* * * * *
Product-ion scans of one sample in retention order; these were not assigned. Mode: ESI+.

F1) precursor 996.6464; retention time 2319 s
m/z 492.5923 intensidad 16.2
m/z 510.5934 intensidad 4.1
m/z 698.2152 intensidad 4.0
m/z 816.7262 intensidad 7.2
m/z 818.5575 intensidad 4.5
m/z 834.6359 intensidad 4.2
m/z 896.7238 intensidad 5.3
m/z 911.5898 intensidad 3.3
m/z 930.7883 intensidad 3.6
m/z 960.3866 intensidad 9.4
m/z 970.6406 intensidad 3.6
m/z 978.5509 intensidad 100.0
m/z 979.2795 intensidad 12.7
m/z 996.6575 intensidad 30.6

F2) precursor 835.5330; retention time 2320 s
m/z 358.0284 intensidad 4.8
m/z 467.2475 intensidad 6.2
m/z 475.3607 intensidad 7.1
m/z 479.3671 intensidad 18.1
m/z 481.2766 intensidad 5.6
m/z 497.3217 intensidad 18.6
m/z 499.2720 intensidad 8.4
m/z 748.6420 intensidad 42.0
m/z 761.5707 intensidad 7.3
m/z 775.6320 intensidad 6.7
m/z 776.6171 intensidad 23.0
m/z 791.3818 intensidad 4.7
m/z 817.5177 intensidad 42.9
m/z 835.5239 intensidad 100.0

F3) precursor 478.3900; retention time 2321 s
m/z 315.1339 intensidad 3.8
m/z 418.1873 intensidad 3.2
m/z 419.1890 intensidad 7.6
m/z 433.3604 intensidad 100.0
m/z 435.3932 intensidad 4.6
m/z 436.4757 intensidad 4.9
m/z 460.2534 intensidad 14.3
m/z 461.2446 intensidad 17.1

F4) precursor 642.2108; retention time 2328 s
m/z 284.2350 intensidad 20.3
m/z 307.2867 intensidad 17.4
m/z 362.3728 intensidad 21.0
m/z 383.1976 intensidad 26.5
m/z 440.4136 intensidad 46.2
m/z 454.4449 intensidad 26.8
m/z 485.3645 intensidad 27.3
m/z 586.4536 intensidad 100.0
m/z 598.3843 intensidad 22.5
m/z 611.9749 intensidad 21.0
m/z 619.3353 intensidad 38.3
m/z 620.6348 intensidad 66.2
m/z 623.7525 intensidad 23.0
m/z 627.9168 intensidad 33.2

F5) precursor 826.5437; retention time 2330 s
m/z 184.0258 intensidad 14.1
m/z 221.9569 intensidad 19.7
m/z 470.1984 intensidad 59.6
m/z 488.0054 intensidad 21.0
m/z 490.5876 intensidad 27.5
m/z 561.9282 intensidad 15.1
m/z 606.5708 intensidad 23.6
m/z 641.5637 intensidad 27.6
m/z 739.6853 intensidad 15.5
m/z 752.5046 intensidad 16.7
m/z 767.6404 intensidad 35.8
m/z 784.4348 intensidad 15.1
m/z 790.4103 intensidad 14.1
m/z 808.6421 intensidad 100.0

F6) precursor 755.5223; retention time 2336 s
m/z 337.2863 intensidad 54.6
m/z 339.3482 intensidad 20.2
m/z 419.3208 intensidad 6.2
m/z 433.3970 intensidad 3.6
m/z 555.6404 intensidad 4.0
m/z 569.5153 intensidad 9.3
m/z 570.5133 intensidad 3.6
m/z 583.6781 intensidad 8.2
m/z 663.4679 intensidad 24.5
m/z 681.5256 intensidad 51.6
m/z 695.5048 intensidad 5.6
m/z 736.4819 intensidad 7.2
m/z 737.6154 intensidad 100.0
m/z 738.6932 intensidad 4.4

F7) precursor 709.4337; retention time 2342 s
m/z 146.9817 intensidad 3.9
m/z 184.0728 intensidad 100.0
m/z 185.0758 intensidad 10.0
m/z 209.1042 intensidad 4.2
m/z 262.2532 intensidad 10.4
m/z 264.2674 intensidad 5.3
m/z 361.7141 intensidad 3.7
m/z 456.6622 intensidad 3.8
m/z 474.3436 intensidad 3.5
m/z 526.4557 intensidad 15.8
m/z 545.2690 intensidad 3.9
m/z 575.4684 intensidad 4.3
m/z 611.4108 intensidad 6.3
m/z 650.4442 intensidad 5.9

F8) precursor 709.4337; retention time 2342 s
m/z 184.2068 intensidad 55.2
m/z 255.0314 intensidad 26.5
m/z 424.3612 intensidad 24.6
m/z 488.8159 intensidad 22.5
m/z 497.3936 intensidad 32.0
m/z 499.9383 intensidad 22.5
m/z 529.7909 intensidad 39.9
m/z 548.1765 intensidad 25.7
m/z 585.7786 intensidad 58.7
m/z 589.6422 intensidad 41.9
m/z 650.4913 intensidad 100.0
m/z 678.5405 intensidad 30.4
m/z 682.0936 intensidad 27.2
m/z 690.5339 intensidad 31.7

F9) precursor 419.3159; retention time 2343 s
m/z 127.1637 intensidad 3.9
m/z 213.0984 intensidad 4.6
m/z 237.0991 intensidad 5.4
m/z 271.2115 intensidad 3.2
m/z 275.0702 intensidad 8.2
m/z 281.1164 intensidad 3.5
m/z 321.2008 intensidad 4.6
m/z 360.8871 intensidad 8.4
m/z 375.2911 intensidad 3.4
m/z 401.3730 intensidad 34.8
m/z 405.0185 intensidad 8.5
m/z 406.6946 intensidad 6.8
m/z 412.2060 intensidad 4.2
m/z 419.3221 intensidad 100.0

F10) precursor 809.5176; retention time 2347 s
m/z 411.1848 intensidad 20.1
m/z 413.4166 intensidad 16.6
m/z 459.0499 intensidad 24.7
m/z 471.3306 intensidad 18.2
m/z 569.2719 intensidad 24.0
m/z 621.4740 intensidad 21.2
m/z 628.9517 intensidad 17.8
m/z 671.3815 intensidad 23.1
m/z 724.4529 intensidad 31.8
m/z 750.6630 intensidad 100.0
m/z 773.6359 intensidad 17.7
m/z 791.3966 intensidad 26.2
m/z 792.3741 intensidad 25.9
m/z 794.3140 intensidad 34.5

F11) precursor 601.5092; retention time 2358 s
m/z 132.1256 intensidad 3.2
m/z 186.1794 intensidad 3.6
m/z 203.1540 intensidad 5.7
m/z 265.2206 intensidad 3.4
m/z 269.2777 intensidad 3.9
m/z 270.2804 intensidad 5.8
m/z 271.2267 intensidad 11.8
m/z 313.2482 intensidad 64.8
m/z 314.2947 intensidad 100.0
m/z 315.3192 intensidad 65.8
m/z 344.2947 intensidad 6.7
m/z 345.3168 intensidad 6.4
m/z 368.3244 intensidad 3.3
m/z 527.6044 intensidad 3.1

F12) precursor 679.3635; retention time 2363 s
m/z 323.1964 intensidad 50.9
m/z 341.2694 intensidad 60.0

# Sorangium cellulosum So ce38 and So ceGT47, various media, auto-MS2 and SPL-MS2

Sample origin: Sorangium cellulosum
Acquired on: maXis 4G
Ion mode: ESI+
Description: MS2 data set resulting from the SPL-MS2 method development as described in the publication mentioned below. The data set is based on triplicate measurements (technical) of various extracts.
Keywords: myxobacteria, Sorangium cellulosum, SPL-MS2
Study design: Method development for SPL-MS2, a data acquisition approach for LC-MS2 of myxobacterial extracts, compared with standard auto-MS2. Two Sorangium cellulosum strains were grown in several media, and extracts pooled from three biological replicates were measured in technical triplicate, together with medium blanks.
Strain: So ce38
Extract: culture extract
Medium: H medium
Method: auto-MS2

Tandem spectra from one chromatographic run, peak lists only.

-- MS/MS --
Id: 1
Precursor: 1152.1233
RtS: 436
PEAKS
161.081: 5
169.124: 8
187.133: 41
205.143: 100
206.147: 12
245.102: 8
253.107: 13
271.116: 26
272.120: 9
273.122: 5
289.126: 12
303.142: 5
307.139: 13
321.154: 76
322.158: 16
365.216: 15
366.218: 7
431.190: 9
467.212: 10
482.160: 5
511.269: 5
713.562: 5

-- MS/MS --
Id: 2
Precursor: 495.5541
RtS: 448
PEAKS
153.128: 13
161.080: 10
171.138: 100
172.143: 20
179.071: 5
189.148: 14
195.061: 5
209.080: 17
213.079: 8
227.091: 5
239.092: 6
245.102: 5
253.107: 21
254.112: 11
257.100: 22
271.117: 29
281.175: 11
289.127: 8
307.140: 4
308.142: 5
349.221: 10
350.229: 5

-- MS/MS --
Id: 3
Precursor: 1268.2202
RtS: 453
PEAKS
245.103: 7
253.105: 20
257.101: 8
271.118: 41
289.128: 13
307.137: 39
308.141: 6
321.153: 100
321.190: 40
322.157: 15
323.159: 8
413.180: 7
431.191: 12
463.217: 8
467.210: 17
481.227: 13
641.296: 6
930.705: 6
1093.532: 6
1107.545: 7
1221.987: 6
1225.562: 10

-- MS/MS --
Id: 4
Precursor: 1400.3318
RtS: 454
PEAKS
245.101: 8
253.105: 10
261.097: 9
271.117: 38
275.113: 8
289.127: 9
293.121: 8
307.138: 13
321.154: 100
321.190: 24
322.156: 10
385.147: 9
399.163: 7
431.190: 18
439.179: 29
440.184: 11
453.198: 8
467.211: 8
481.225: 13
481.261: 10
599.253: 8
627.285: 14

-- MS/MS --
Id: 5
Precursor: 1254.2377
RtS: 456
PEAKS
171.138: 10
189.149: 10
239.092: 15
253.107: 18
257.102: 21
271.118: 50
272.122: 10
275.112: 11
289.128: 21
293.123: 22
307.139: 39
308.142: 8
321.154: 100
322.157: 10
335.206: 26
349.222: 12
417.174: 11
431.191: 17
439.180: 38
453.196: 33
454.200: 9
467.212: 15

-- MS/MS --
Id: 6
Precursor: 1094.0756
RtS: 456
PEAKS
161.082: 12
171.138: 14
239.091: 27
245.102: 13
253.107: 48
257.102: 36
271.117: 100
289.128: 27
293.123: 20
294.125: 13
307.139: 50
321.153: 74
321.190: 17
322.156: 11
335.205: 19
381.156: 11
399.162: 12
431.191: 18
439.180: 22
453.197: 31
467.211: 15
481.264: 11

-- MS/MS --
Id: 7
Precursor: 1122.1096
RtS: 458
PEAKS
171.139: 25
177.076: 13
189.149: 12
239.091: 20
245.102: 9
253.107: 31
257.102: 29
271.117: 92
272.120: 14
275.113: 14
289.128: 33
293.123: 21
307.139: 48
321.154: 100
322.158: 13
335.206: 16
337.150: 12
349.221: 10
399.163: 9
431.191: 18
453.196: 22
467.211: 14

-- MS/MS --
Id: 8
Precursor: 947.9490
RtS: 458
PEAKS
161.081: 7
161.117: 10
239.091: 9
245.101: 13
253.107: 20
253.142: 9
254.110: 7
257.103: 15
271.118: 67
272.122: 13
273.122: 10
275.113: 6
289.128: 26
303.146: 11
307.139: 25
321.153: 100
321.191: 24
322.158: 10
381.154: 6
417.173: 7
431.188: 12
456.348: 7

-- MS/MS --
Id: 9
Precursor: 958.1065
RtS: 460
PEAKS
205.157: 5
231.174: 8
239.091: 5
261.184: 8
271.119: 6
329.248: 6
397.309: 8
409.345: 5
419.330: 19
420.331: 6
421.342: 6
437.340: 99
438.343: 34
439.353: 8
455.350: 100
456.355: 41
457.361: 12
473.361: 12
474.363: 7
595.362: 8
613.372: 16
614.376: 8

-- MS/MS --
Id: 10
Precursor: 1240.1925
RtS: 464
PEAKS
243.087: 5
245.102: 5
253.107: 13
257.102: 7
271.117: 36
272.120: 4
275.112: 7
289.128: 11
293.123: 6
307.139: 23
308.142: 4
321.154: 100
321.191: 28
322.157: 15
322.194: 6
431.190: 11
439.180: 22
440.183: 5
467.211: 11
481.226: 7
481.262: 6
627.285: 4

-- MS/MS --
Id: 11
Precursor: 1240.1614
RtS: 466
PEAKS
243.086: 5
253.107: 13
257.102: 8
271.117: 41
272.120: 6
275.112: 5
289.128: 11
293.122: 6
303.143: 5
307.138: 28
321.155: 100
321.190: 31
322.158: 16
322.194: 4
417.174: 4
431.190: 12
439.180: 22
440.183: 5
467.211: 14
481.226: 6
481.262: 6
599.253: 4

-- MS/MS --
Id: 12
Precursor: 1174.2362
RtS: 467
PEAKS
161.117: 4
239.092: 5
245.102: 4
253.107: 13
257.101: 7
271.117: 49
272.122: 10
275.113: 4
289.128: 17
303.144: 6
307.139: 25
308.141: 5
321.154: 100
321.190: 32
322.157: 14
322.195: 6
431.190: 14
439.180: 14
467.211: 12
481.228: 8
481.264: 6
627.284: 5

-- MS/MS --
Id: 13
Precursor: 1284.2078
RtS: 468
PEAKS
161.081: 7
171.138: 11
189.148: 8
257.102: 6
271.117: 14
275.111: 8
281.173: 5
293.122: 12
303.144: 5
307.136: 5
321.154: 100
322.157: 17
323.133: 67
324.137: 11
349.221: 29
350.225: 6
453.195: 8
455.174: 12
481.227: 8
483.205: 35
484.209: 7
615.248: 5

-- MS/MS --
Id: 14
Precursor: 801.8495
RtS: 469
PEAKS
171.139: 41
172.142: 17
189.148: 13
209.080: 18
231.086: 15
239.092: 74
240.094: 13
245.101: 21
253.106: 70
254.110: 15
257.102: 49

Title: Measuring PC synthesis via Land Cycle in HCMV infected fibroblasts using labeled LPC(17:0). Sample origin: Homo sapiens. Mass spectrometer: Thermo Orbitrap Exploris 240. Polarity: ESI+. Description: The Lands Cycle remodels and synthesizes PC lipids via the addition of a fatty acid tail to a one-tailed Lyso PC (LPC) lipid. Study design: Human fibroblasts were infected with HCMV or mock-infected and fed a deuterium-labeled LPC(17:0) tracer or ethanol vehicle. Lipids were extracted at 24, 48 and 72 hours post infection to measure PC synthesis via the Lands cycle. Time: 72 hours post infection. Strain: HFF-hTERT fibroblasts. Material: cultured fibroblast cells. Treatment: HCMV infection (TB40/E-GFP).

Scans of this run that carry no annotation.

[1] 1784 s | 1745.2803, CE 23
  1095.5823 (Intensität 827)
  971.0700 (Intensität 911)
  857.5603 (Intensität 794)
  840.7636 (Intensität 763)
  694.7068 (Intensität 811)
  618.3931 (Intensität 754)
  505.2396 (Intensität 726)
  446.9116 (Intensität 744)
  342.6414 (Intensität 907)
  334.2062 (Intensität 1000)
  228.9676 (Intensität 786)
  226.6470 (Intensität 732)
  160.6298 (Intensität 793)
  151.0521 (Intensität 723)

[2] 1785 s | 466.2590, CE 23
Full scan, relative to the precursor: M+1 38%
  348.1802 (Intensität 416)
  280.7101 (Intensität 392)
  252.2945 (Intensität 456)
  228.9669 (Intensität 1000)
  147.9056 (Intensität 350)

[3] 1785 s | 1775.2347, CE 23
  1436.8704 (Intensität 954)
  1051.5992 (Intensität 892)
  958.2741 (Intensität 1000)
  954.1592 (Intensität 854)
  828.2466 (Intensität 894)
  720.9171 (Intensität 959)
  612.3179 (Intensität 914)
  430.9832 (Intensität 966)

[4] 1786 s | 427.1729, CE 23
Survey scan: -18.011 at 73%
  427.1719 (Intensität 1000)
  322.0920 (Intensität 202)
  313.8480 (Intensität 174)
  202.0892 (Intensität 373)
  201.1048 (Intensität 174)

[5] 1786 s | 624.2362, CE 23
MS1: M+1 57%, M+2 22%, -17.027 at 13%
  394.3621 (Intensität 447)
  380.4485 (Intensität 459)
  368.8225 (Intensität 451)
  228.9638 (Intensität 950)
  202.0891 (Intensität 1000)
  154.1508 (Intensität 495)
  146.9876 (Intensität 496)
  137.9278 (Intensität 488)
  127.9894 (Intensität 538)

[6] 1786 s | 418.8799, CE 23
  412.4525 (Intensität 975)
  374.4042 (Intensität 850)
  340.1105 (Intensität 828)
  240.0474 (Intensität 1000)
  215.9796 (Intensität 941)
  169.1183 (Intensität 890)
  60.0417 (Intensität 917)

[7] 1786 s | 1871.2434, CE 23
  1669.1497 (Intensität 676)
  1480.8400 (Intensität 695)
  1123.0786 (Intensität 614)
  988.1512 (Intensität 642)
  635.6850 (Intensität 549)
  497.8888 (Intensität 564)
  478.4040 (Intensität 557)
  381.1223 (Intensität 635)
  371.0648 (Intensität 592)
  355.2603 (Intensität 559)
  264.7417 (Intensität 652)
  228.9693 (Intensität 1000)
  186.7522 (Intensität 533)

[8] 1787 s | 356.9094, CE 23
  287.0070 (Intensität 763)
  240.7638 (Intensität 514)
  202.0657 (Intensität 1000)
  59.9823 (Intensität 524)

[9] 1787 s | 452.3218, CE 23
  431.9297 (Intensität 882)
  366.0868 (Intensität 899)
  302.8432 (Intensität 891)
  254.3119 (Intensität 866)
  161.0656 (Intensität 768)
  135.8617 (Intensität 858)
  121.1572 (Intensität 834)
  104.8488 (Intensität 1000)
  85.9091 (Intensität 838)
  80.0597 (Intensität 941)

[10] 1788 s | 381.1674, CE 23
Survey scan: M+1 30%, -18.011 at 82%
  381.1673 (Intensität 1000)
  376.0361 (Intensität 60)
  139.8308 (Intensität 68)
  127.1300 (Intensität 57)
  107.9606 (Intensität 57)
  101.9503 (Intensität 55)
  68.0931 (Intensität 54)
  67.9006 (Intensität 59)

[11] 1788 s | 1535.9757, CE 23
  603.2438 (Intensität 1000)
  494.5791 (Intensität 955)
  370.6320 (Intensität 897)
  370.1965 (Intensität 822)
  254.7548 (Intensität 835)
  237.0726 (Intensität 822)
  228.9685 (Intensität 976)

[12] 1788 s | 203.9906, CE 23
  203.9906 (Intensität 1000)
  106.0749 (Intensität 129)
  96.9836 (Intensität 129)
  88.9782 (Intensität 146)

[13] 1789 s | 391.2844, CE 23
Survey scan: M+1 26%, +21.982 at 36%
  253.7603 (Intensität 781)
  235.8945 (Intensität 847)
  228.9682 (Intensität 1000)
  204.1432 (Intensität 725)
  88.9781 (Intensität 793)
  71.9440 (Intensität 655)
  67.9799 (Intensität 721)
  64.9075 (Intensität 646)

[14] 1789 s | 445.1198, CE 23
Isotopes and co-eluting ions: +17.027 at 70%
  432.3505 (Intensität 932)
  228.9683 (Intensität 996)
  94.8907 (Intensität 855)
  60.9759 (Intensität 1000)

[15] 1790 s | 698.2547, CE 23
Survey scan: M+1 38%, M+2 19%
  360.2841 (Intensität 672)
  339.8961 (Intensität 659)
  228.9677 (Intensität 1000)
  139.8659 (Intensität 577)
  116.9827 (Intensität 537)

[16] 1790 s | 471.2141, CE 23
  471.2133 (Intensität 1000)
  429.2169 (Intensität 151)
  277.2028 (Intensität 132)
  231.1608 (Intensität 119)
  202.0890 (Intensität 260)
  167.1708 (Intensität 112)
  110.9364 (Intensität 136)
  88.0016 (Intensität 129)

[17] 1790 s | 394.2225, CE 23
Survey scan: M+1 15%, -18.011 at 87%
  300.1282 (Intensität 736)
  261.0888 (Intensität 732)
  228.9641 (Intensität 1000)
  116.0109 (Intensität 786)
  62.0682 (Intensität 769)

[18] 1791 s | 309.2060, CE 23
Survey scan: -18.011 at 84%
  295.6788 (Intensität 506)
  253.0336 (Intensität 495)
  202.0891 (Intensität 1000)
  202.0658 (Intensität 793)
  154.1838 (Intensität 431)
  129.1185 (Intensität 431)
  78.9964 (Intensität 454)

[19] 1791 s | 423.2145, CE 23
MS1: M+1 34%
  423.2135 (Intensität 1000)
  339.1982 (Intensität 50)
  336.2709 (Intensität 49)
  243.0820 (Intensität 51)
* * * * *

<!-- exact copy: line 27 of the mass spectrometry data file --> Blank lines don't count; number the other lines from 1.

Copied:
m/z 775.6320 intensidad 6.7